My wife and I are planning to make some improvements to our garden this year, and one of the things we’d like to do is plant a new miniature apple tree. We like planting trees. It’s fun to anticipate what a newly planted tree will become in the years ahead. But there’s the rub: “years ahead.” Because if you want to eat the fruit from a tree, you need to give it time. A lot of time. You need to let it grow, put down roots, and become part of the ordinary, everyday scenery. It’s only after you look out of the window for years at the same old tree that you start to be able to reap the full harvest of fruit and shade and beauty and all that a tree can be in its maturity. By that time, the tree is nothing like new. The initial excitement of planting eventually gives way to a more settled appreciation and enjoyment of the tree as a part of everyday life.
Isn’t this true of friendships, as well? A new friendship is a wonderful beginning, fresh and exciting and full of potential, like the planting of a new tree. Don’t we all naturally long for relationship? To know and be truly known? To love and be truly loved, in spite of being truly known? Of course we do. But often we can get frustrated because our fresh new friendships aren’t giving us the depth we long for. How could they? A sapling can’t bear much fruit, or give much shade. Don’t blame the sapling. It needs time. There’s nothing wrong with fresh new friendships, but we have to recognise that the sweetest and most satisfying fruits of relationships (of any kind) can only come with time. There’s no substitute. Growing deep roots into each other’s hearts and lives can’t happen overnight.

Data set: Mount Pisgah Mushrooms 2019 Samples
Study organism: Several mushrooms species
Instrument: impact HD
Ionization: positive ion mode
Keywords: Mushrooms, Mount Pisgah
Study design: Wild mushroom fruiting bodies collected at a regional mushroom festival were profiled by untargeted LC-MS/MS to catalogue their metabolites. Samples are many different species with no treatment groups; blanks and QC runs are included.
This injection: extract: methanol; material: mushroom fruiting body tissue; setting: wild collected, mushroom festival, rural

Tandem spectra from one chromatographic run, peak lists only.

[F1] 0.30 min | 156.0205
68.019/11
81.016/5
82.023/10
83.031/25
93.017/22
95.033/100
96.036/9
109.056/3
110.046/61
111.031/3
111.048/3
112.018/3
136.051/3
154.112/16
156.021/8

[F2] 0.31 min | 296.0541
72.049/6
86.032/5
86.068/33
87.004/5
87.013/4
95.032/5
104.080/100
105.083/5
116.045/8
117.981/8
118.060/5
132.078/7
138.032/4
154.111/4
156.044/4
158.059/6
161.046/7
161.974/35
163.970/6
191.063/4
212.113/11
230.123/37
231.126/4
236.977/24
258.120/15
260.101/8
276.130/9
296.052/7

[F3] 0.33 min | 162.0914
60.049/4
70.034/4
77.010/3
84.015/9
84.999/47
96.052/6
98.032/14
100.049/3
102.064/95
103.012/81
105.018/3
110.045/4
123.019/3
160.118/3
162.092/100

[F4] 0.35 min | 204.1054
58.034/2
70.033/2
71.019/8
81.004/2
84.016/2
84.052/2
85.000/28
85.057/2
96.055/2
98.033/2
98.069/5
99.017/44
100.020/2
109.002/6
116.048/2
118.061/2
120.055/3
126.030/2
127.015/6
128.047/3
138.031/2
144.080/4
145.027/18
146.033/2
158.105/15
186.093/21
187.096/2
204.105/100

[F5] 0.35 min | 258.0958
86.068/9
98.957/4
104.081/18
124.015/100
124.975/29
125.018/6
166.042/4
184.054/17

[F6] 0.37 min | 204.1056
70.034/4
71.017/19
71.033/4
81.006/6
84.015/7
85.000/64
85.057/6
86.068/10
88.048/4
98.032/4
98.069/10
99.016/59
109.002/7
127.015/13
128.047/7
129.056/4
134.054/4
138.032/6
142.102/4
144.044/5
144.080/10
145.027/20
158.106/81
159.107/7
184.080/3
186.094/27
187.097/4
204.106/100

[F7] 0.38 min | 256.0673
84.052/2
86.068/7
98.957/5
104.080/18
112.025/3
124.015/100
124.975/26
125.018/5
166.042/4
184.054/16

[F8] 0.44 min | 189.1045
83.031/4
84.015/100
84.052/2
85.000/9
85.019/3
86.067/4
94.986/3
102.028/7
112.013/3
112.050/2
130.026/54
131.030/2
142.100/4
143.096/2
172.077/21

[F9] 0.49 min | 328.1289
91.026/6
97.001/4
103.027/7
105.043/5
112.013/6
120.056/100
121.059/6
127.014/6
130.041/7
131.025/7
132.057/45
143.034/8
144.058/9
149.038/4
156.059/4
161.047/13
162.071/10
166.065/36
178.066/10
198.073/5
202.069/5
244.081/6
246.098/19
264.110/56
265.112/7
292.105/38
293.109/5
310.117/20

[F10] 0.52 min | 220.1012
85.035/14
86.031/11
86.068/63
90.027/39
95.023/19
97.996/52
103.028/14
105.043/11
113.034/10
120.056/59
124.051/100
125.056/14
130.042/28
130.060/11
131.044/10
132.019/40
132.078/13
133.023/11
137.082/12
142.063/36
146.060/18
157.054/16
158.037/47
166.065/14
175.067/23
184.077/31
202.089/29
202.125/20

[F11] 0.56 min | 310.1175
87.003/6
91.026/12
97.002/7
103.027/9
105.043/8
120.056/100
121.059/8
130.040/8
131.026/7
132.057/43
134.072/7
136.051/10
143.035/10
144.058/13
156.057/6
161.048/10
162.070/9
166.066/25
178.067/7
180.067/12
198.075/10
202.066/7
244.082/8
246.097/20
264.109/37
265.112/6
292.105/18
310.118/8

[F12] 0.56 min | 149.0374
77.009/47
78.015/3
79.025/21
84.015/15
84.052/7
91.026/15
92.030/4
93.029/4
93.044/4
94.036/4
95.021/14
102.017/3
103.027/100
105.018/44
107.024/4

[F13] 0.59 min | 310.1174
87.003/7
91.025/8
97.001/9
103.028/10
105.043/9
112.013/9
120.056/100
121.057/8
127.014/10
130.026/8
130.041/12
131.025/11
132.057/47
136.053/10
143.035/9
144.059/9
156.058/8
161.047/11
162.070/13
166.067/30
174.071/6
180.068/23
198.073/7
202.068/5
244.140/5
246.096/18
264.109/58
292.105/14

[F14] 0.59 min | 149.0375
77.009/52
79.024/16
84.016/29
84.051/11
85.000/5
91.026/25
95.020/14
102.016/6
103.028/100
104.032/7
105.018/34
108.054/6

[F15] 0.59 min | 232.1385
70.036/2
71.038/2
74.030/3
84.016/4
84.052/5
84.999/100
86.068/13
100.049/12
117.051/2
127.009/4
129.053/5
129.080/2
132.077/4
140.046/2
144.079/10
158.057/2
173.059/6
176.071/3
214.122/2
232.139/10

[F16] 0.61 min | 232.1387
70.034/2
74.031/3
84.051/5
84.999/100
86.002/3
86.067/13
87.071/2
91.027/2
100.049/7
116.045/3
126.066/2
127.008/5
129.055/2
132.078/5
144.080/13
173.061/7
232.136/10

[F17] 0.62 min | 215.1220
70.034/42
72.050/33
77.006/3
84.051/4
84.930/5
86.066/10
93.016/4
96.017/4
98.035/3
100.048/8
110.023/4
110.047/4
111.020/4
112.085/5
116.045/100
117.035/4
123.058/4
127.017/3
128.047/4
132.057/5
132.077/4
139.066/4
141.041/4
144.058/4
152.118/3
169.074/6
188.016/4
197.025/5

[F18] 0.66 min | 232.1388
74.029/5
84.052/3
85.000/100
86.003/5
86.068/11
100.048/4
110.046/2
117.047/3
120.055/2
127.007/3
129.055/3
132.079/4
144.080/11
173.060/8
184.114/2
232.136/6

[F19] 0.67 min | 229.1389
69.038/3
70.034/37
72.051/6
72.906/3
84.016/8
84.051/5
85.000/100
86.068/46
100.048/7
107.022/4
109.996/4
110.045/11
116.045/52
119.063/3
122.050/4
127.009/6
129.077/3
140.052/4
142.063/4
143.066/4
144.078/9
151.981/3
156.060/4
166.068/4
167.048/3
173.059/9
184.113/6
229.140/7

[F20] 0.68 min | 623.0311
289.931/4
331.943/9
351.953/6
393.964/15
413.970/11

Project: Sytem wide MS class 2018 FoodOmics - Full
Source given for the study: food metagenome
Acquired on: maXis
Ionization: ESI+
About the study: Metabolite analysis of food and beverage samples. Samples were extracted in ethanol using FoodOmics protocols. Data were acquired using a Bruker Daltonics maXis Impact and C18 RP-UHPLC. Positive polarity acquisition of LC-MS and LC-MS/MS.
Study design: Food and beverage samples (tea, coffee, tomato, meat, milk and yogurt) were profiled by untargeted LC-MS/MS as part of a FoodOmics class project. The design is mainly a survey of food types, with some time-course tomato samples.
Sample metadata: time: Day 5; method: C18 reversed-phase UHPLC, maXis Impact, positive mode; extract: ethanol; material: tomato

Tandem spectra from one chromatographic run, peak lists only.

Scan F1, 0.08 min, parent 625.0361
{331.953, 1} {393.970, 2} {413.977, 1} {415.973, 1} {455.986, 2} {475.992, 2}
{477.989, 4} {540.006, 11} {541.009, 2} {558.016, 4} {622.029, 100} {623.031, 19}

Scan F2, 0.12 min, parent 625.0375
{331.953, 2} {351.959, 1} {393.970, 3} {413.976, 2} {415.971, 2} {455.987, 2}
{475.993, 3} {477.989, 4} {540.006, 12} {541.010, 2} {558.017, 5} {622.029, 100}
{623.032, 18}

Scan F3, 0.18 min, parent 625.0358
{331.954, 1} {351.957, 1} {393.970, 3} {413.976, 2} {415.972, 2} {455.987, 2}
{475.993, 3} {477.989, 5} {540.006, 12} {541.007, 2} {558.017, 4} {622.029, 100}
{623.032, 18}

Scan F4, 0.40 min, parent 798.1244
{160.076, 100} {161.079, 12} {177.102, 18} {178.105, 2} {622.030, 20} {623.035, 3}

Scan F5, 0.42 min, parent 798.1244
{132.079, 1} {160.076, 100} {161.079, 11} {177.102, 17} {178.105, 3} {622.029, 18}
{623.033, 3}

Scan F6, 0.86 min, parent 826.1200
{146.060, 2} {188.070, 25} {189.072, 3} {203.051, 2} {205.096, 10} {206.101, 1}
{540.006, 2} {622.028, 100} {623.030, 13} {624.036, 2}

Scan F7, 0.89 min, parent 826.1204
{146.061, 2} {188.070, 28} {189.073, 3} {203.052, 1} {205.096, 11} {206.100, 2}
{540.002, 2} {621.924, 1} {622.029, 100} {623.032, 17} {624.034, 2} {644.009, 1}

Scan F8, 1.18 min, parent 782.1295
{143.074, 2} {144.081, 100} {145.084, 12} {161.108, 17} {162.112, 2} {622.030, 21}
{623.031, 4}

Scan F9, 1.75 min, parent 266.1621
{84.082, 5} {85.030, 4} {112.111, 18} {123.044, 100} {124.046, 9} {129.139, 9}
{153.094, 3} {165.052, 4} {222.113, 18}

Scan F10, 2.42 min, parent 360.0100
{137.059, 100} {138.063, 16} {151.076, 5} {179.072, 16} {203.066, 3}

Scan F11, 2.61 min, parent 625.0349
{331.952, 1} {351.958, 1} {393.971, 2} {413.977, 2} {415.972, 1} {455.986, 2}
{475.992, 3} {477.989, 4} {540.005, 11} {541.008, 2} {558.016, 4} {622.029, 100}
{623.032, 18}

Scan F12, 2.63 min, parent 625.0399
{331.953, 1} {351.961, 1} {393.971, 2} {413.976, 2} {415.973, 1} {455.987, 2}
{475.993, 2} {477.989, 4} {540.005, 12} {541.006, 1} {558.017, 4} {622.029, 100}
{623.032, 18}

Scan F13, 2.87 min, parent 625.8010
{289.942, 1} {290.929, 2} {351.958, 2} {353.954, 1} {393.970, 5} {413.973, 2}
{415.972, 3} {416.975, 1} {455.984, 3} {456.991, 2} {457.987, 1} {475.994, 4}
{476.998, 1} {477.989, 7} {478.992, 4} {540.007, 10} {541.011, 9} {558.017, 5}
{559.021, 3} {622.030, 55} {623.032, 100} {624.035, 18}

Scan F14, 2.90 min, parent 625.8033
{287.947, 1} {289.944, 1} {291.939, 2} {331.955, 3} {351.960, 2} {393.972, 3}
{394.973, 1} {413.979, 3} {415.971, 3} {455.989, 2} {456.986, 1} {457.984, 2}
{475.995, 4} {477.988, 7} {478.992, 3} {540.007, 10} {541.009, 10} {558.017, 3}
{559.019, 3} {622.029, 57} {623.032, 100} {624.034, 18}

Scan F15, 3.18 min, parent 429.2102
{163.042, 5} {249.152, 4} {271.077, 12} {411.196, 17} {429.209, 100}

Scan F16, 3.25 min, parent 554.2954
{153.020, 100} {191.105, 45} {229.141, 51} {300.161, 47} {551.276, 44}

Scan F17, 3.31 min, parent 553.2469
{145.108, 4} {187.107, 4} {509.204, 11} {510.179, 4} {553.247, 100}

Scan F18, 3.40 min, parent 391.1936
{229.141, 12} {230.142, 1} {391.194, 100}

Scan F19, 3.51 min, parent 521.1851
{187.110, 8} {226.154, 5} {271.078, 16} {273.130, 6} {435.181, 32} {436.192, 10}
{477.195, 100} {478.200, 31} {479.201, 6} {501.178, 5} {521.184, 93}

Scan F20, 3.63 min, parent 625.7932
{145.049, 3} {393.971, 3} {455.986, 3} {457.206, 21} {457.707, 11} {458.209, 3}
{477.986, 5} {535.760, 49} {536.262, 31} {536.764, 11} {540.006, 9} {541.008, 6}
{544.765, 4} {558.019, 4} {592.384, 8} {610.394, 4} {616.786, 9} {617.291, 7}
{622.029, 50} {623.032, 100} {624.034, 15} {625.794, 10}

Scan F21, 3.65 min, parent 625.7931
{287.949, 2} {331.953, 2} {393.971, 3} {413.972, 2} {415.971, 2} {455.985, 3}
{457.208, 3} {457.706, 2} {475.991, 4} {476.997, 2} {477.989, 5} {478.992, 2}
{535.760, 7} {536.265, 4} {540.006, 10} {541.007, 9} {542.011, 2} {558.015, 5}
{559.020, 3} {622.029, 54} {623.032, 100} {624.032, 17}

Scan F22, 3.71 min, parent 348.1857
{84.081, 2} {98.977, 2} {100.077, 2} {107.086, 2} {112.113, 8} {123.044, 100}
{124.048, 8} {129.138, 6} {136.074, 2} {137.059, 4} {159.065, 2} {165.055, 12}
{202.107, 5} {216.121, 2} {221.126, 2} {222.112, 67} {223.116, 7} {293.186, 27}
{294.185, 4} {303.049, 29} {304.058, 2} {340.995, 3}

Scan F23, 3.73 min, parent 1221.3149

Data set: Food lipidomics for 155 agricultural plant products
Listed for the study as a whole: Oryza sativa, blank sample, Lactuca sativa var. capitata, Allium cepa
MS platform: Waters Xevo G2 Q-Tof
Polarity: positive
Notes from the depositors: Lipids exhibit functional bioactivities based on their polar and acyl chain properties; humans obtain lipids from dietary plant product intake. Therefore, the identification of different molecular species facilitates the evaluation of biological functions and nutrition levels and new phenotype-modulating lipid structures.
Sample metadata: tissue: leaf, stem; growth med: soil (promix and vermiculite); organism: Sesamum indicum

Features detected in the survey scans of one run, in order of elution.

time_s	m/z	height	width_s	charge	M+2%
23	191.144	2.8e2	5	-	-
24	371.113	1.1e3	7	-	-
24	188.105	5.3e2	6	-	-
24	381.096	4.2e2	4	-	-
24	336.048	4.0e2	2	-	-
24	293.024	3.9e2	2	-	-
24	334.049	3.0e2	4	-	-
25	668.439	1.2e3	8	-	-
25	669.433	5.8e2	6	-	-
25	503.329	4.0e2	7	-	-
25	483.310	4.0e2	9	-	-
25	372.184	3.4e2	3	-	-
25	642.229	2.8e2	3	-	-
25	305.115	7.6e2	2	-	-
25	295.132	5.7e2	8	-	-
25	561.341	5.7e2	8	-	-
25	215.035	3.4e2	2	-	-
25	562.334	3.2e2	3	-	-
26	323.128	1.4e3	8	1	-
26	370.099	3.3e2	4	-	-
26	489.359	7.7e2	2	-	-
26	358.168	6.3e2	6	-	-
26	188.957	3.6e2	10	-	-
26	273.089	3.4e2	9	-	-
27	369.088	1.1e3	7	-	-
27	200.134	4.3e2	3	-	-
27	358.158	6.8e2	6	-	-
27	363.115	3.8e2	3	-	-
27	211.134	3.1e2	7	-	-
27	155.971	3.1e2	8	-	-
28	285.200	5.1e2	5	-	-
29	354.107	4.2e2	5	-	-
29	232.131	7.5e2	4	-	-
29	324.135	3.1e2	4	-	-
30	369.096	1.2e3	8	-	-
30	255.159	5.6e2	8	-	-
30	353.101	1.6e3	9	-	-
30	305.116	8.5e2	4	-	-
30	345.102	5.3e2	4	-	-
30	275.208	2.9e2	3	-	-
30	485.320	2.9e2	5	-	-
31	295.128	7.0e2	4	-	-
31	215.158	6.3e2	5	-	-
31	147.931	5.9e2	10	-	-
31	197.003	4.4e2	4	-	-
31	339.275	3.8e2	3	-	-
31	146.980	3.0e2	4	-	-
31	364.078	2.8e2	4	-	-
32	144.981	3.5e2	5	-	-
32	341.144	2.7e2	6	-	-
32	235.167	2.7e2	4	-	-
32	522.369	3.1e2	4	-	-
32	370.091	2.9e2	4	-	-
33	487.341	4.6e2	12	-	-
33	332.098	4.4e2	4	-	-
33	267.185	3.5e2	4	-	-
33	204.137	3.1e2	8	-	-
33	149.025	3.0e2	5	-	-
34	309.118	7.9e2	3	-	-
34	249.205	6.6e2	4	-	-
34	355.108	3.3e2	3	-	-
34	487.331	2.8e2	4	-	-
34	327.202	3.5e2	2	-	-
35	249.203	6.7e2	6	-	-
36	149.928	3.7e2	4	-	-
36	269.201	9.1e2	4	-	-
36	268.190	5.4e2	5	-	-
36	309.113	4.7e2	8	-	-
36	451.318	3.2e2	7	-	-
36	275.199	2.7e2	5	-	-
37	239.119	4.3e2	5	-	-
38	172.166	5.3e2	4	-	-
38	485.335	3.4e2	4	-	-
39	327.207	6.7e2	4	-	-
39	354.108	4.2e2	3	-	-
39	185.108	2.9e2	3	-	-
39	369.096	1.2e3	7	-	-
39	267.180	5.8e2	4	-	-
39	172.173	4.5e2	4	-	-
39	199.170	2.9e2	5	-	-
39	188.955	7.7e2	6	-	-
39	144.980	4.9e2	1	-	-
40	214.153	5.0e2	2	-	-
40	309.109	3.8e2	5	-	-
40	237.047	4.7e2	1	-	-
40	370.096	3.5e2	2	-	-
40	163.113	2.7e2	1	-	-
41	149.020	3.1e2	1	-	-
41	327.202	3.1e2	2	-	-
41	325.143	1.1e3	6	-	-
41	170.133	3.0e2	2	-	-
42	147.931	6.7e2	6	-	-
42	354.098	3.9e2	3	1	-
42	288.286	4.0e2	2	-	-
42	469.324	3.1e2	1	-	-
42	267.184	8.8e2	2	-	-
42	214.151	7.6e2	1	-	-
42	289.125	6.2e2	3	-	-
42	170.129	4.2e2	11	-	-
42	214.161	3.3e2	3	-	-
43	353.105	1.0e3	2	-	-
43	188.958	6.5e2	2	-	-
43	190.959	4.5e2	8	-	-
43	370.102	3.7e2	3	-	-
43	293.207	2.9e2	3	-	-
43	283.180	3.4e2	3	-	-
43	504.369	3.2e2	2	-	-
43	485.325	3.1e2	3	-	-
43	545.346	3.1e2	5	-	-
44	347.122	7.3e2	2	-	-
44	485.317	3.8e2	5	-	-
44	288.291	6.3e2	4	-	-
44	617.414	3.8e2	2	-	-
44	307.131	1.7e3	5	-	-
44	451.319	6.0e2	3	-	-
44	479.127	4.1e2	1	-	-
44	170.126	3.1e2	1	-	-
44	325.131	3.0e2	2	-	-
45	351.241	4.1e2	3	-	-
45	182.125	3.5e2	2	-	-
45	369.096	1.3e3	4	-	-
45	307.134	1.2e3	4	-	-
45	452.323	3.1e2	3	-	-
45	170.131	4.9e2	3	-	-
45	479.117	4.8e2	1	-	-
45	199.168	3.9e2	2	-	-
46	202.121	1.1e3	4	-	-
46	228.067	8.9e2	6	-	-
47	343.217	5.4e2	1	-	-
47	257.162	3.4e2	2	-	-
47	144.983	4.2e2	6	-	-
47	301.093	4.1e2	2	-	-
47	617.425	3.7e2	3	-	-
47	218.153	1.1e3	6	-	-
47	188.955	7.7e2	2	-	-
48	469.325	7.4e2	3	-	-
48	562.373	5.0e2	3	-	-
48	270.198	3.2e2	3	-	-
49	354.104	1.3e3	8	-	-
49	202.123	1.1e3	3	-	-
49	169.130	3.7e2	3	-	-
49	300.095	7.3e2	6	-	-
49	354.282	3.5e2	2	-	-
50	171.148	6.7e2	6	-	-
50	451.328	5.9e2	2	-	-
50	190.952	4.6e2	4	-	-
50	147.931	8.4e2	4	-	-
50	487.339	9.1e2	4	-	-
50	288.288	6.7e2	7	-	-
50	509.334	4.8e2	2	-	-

If you really want deep community, you’ve got to stick around for it. You’ve got to keep leaning in after the excitement of the new has worn off, after the freshness of novelty is gone. You’ve got to keep seeing the same old people you saw yesterday, and last week, and you’ve got to keep enjoying them, and forgiving them, and choosing to love them no matter what. You’ve got to let your friendships grow and put down roots, like the trees in the garden. With time, and only with time, those same old people can become the deep community you long for. But it won’t happen until you’ve been around them long enough to be the same old you, with the same old them, for lots and lots of same old days. Eventually, you might just look around and see that those same old faces have become a rich community of your best old friends.